In the realm of phenomenological enquiry, we encounter a profusion of phenomena. From a basic object like a table, to something more malleable like a rope, all phenomena in our world can be viewed, interpreted, and applied in a myriad of different ways.
So, what about a primordial phenomena like the stick? Is it just a stick?
James Elliott explores the versatility of the great, glorious stick in his poem, ‘An Ode to Sticks’.
The Liar’s paradox is one of the simplest paradoxes to explain, yet one of the hardest to solve. It is the sentence that says “This sentence is false”. If a sentence is true, then what it says must be true. So – in accordance with the forgoing principle – if we suppose that the liar’s sentence is true, we are forced to conclude that it is false. If we suppose that it is false, we are forced to conclude that it is true. Each of these sub-conclusions, together entail the conclusion that the liar’s sentence is true if and only if it is false. Tarski and Kripke each propose their own solutions to the liar paradox. Each solution has strengths and weaknesses, however, what is interesting is that the problems of one solution are solved by the other and vice versa.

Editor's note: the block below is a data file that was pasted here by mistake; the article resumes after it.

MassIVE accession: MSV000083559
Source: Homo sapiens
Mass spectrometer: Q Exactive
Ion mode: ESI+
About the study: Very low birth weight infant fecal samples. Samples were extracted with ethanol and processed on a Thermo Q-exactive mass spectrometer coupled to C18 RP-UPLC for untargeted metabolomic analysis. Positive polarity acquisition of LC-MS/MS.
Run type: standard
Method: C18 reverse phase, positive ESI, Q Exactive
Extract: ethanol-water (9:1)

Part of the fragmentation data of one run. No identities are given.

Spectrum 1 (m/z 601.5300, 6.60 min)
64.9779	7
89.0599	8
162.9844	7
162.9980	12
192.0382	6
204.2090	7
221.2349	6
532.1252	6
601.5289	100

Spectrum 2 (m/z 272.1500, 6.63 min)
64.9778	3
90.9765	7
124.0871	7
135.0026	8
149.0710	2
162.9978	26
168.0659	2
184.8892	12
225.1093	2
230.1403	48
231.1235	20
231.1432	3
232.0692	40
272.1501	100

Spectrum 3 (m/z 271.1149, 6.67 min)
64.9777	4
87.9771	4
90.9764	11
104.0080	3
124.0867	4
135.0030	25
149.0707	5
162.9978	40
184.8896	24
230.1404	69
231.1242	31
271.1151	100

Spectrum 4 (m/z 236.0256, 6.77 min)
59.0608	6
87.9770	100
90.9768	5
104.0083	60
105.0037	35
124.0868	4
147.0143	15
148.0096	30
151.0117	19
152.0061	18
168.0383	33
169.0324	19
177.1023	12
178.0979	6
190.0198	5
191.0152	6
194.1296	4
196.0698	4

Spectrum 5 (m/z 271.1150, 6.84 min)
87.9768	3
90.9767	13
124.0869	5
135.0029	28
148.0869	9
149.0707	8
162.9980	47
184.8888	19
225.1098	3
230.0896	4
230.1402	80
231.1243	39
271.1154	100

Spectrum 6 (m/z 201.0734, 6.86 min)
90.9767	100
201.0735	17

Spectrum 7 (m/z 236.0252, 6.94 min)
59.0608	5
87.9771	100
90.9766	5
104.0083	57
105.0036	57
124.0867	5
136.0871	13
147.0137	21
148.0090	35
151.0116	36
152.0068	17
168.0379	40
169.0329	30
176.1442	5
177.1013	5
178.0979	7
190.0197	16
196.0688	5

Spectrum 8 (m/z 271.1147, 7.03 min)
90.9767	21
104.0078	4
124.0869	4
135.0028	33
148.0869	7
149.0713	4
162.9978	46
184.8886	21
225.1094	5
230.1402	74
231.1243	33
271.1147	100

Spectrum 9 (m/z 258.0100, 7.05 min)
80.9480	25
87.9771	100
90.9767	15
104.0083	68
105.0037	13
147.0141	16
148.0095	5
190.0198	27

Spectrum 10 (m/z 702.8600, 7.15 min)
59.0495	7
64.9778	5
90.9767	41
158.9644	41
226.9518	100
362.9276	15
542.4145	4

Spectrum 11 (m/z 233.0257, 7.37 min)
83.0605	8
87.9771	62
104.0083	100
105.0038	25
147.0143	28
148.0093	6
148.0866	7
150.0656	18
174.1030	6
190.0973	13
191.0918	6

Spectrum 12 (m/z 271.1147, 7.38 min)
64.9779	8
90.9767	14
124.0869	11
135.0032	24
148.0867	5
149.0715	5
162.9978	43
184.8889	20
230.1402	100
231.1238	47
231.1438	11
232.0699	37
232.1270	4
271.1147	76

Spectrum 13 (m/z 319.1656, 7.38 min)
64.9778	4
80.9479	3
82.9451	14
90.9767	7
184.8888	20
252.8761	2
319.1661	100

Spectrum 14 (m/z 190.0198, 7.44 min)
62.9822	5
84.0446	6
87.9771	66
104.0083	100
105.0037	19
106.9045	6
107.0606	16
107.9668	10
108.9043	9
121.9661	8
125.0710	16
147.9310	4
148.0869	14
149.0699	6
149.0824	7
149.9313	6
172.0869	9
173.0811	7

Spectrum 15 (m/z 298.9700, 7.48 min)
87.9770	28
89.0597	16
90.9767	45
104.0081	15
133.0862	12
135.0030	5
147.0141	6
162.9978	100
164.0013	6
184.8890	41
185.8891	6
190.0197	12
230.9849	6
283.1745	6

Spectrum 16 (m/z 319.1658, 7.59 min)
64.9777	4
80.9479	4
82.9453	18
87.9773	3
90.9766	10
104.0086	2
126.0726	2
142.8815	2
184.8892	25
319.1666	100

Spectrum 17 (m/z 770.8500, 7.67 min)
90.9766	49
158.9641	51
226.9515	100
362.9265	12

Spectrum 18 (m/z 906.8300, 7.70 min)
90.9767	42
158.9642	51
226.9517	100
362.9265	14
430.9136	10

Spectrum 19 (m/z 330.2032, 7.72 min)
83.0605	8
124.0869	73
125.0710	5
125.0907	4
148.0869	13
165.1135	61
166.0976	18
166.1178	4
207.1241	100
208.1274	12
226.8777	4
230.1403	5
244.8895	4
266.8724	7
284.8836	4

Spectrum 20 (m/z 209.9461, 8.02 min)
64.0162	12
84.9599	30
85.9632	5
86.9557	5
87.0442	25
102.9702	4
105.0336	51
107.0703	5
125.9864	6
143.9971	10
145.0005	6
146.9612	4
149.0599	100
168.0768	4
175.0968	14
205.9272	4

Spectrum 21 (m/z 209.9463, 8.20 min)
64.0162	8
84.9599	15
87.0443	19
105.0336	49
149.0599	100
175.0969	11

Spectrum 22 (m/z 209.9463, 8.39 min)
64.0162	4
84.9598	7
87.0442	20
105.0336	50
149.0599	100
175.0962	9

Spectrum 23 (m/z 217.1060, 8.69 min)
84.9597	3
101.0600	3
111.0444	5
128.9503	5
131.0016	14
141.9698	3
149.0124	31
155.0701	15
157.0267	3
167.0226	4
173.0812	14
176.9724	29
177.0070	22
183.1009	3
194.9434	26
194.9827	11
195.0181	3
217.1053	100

The phenomenon of self-deception in which an individual is both the deceiver and the deceived is possible if their pre-reflective knowledge of something is reflectively (mis)interpreted as a falsifiable belief.
When 66 year-old Rudi Dobron entered palliative care, he was ready to die. Instead, for a further seven weeks, he endured prolonged, intolerable suffering, engendered by deficits in the modern approach to dying. I concur with urologist Rodney Syme and a large aggregate of others that such discomfort could have been avoided by an earlier death. With reference to the classic case of Mr Dobron, this paper explores both the four-principles and capabilities approaches to ethics and scrutinises current legislation relevant to end-of-life decision-making and physician-assisted dying.
We explore the introduction of Hegel to French Philosophy through the Kojeve in the context of the divide in contemporary philosophy.
Heidegger’s theory of existence is centred around the unique relationship we have with the world and other human beings. Heidegger argues that as humans, we are responsible for creating our own meaning through existence. In doing so we are able to live an authentic life. The alternative to this is a life in which we do not realise the endless possibilities bestowed upon us, and instead we become just another member of the mass, or ‘das Man’.